At a time when what’s passing for pop is more about having songs being made of compositional structures slapped together in a studio with any hint of a traditional approach be damned, Lake Street Dive hearken back to a time when the pop charts had room for songs of different stylistic stripes. Rock, soul, country and even jazz got its turn back in those halcyon days of the late 1960s and early 1970s. And while the inherently lazy person might be content to consign LSD to the retro pile, understand that what Rachael Price, Mike “McDuck” Olson, Bridget Kearney and Mike Calabrese are doing is not playing the imitation game, but instead being inspired enough to take something old and turn it into something new, catchy and more irresistible with each subsequent playing.
It helps that the band has actually been together more than a decade, despite the fact that most people know them thanks to their appearance at T-Bone Burnett’s 2013 Another Day, Another Time show that was staged to celebrate the Coen Brothers’ folk revival-themed film Inside Llewyn Davis. Or that LSD’s subsequent record, 2014’s most excellent Bad Self Portraits, got tons of great reviews and wound up on quite a number of Best of 2014 lists. For this outing, the four alumni of Boston’s New England Conservatory of Music joined forces with Nashville-based producer Dave Cobb (Sturgill Simpson, Jason Isbell) and created a dozen songs for their Nonesuch debut that finds the band continuing to masterfully blend soul, blues, rock and jazz.
Fronted by Price’s powerful croon, Lake Street Dive show off the kind of creative chemistry that comes out of playing together in and out of the studio for so long. “How Good It Feels” captures that Muscle Shoals vibe in a bar at closing time thanks to the call-and-response vocals and Olson’s liberal Mellotron runs, while the double-time beat and chanting on the thumping “Hell Yeah” will simultaneously take you back to Rascals-flavored pop while making you want to do the Frug.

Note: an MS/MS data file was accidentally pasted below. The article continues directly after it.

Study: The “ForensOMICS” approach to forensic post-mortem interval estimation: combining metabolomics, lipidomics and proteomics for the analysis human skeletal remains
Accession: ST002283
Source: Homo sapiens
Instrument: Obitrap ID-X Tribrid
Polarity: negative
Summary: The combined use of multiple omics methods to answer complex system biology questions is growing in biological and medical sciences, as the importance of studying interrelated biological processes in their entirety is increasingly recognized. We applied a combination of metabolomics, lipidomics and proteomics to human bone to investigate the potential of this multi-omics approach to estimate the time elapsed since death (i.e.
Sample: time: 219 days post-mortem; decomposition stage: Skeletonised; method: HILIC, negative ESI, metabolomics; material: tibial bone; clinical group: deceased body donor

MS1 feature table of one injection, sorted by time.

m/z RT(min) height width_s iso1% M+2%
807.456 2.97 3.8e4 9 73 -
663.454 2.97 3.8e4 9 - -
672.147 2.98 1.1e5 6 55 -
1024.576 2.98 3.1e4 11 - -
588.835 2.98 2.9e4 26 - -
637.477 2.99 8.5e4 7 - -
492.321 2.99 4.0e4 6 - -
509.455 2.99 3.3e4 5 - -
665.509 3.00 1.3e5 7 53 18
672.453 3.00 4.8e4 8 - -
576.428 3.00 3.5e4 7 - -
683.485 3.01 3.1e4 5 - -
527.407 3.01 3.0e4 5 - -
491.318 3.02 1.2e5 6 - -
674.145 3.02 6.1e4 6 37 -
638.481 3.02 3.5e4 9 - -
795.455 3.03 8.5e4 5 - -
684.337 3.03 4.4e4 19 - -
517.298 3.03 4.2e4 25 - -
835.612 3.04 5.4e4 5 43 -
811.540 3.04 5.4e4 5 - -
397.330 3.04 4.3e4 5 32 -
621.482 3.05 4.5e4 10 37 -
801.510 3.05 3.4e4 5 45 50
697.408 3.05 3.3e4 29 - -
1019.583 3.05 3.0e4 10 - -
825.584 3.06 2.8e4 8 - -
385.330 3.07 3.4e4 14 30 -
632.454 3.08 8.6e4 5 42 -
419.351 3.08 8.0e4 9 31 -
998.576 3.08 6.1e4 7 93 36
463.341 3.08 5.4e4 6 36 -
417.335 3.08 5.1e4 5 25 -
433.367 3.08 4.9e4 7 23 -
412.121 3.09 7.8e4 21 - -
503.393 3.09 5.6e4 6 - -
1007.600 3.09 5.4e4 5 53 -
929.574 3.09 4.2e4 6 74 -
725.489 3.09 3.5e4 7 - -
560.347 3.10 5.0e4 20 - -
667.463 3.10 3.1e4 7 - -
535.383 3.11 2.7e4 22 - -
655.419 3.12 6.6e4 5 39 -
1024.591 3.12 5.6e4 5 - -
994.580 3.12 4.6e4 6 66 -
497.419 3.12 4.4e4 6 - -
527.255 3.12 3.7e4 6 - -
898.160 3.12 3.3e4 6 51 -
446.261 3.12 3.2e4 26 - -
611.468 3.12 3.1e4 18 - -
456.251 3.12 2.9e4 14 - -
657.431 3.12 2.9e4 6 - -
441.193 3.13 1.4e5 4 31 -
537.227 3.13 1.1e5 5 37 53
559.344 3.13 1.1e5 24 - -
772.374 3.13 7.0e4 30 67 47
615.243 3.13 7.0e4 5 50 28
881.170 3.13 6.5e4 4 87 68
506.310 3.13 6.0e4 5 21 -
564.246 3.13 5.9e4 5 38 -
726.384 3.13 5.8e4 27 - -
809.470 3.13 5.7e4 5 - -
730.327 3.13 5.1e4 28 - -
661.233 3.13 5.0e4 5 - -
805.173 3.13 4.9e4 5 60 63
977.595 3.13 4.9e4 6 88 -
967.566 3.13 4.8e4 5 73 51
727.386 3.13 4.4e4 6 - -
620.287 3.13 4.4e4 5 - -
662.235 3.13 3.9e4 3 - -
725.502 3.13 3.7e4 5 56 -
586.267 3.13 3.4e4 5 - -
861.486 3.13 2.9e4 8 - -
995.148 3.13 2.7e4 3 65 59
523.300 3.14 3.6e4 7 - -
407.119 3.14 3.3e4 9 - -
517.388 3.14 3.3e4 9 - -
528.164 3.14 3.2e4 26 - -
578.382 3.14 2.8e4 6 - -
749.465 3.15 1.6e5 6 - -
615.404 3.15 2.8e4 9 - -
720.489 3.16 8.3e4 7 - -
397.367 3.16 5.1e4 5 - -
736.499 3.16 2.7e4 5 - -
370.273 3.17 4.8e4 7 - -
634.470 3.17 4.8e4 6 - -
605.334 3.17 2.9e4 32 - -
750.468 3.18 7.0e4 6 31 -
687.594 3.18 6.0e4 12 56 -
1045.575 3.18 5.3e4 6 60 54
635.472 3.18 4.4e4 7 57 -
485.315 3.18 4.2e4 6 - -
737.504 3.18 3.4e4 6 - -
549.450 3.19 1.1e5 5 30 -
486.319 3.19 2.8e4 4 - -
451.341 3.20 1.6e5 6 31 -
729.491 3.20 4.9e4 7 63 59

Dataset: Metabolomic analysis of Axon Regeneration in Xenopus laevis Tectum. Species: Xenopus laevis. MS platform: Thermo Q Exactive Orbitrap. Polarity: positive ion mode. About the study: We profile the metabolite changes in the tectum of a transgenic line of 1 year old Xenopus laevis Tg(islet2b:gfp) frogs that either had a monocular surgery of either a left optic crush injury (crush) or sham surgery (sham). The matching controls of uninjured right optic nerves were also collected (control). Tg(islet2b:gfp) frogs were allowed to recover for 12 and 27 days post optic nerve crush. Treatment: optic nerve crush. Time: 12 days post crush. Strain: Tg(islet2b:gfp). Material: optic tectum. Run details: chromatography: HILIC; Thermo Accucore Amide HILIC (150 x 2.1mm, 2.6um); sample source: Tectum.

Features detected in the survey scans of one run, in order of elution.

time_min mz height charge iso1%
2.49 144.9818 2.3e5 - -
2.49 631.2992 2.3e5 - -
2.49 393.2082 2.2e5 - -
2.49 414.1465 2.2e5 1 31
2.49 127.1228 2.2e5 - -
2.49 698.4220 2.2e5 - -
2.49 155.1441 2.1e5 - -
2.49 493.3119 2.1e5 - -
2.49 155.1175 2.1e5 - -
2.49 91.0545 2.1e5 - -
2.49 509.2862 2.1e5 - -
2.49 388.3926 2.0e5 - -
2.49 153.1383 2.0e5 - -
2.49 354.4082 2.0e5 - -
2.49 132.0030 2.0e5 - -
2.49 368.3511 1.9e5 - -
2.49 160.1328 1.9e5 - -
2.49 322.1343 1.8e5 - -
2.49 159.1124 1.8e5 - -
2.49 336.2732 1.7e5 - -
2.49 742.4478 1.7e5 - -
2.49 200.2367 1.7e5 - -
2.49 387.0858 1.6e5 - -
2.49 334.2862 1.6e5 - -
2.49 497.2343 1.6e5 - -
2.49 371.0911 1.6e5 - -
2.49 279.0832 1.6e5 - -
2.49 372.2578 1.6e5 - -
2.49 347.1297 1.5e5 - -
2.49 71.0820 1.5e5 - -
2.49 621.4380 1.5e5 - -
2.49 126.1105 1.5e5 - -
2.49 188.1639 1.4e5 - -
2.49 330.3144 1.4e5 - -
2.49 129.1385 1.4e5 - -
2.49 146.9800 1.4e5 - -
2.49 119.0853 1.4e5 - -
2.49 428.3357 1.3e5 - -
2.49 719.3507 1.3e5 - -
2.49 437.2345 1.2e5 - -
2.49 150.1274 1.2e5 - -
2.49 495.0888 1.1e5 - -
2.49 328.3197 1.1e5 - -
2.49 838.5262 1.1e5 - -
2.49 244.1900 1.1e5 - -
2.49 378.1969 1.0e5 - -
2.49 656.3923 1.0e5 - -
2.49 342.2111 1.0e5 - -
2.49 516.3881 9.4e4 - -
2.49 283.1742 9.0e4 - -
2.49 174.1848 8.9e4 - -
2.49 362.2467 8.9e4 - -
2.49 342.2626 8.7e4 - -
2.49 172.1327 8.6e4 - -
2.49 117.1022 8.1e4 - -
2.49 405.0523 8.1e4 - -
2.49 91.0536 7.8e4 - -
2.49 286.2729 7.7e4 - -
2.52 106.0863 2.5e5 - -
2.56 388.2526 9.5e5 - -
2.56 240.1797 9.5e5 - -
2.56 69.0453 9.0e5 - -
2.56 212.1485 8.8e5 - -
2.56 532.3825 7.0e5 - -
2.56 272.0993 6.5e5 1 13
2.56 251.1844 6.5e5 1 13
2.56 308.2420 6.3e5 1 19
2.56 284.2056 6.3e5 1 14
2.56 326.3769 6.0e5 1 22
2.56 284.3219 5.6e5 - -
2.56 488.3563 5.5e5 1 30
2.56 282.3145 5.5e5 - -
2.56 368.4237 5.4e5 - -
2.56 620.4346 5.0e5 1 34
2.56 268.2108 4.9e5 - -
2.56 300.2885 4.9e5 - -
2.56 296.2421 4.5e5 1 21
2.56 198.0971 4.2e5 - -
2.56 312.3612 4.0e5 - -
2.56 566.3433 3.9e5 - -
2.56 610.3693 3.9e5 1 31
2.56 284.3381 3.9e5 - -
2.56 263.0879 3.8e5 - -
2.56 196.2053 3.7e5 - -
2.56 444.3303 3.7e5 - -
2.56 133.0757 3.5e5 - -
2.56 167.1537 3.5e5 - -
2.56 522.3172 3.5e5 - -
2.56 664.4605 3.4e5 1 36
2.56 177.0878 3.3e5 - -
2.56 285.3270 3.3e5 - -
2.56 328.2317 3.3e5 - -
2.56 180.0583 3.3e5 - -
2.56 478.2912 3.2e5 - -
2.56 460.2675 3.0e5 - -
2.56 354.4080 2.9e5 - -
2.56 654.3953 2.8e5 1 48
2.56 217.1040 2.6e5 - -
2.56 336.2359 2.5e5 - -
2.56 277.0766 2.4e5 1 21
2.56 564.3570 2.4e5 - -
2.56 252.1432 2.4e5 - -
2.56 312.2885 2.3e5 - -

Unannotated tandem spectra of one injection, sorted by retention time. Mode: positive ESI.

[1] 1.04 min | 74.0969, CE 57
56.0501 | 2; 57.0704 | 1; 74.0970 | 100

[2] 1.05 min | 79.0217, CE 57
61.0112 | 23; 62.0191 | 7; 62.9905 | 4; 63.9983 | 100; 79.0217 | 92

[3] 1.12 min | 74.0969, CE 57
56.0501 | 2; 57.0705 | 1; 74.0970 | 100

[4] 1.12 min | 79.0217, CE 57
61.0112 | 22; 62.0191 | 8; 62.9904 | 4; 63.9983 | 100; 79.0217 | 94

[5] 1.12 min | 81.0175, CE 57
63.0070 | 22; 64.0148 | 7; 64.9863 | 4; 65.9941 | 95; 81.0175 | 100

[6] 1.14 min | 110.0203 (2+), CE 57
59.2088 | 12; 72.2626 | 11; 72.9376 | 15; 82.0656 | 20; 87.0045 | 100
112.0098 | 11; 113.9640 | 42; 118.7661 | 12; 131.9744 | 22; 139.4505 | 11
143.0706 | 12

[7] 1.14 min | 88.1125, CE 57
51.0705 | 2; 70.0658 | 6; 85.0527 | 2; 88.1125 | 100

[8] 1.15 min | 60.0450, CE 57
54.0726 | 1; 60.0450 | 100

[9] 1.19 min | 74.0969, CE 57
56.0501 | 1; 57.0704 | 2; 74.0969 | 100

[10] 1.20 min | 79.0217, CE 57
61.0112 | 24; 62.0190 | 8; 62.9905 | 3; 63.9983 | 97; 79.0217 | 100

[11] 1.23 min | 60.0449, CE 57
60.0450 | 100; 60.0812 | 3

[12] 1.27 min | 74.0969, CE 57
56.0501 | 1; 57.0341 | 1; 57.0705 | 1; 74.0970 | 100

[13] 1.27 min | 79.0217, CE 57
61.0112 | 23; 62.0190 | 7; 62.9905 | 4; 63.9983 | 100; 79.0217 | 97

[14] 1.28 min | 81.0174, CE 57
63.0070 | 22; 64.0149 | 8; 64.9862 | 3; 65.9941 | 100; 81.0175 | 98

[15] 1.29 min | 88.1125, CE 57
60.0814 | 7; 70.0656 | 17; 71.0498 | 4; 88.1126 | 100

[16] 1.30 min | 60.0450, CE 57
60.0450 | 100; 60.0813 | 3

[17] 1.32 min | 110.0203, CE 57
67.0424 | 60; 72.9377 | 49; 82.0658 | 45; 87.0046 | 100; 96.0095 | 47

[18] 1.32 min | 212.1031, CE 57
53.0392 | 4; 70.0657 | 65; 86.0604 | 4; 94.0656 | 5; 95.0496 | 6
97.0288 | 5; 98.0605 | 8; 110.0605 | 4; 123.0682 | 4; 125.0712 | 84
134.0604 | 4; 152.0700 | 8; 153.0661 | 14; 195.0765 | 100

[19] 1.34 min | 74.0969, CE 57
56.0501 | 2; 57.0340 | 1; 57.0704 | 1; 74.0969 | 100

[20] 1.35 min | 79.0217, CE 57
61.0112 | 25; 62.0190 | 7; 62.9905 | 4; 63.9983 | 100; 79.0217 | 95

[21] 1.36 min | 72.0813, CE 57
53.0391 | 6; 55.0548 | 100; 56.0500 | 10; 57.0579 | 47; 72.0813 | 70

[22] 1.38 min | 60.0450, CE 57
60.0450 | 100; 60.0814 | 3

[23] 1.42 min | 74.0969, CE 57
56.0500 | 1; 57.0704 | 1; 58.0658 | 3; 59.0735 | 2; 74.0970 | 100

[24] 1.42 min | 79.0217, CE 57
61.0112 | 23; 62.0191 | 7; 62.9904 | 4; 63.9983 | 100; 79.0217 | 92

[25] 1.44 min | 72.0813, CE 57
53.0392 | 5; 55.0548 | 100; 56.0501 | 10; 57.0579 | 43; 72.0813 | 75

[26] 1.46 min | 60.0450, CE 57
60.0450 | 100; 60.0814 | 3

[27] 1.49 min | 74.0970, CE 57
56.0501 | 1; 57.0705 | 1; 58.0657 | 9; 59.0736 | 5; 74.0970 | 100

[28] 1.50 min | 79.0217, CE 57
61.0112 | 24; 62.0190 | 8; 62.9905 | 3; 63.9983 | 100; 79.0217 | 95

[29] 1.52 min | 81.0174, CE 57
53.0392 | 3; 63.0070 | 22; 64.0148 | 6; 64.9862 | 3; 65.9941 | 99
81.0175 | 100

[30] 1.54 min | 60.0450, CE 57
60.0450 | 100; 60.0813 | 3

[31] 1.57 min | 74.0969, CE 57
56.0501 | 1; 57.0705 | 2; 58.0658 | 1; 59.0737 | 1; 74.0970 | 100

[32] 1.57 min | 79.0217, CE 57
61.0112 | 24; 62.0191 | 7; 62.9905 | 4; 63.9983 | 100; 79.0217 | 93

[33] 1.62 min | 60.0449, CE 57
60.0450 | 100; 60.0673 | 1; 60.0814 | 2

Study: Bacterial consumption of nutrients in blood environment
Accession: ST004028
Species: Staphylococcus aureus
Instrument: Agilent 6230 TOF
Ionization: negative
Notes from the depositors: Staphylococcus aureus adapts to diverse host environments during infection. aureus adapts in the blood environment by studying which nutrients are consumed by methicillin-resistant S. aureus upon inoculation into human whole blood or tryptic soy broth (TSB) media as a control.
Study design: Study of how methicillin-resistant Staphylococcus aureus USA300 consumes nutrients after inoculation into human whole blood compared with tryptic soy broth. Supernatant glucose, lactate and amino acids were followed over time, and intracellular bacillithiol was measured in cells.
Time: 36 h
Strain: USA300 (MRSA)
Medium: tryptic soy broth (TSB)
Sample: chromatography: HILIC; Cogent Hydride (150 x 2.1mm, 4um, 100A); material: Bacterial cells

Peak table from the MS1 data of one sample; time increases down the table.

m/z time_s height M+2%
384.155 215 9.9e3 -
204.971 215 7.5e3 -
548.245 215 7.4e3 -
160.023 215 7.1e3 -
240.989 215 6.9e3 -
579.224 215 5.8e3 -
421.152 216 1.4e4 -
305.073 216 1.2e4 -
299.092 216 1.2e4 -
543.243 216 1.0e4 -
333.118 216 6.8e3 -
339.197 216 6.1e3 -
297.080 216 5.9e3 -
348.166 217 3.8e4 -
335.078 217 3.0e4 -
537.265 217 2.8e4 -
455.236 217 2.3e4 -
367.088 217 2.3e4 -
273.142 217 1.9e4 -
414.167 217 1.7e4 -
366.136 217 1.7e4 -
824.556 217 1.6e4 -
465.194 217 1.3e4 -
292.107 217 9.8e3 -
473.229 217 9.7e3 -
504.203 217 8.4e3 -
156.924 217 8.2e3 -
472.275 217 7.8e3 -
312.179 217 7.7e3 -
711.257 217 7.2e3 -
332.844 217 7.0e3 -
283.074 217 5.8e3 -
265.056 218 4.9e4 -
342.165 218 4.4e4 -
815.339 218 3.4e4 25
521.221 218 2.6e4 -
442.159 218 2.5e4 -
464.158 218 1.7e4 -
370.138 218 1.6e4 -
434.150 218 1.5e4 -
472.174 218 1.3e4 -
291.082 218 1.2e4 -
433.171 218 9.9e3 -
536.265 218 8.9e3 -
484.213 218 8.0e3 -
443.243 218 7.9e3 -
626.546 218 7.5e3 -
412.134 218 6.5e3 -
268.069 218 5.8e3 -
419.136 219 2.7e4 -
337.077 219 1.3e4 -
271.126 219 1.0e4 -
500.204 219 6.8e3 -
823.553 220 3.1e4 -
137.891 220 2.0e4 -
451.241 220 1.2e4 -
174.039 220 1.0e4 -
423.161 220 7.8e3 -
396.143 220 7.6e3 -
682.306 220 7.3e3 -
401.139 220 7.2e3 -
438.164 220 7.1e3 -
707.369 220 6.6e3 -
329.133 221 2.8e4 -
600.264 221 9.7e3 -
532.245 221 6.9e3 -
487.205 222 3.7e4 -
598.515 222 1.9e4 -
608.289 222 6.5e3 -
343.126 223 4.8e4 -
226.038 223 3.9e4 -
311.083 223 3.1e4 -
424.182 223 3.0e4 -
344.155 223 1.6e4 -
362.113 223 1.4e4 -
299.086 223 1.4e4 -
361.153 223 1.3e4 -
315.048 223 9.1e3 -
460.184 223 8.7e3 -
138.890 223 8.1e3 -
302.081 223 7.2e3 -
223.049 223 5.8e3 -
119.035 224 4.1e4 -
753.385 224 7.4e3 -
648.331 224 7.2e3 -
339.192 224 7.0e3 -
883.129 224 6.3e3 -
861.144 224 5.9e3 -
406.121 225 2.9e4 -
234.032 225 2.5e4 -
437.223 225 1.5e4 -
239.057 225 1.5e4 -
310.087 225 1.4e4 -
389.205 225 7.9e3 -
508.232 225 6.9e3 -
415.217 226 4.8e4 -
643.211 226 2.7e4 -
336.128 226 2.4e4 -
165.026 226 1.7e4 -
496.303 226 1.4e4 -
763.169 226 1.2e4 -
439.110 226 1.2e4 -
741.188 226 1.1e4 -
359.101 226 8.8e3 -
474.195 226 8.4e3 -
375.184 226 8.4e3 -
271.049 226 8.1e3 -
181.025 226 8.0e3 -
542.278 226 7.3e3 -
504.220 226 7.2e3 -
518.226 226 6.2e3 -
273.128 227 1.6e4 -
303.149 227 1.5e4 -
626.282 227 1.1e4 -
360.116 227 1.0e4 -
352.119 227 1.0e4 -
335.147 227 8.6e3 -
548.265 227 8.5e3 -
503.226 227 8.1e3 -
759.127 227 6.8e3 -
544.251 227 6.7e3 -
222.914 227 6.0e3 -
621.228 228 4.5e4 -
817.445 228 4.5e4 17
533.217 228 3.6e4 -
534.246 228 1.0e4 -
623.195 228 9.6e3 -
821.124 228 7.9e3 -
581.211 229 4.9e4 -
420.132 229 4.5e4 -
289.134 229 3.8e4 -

Elsewhere, Lake Street Dive busts out the disco ball while laying out a serious groove on “Can’t Stop” complete with a sample from the 1978 Major Lance gem “Love Pains,” while the bubbly title cut with its sweet harmonies and syncopated rhythms wrap up a message of living life unconventionally and communicating it through lines like, “Against everything square and unsightly/You know I look good, so don’t fight me/All I need is a clip or a scrunchie/And then I’m ready.”
Equally as entertaining and engaging is the confluence of brassy fanfare, jagged guitar riffs, pumped-up organ and swooning harmonies that make “Spectacular Failure” the best song you’ll ever hear about an inept lover.
In the end, this is one side pony that music lovers will have no problem slapping a saddle on.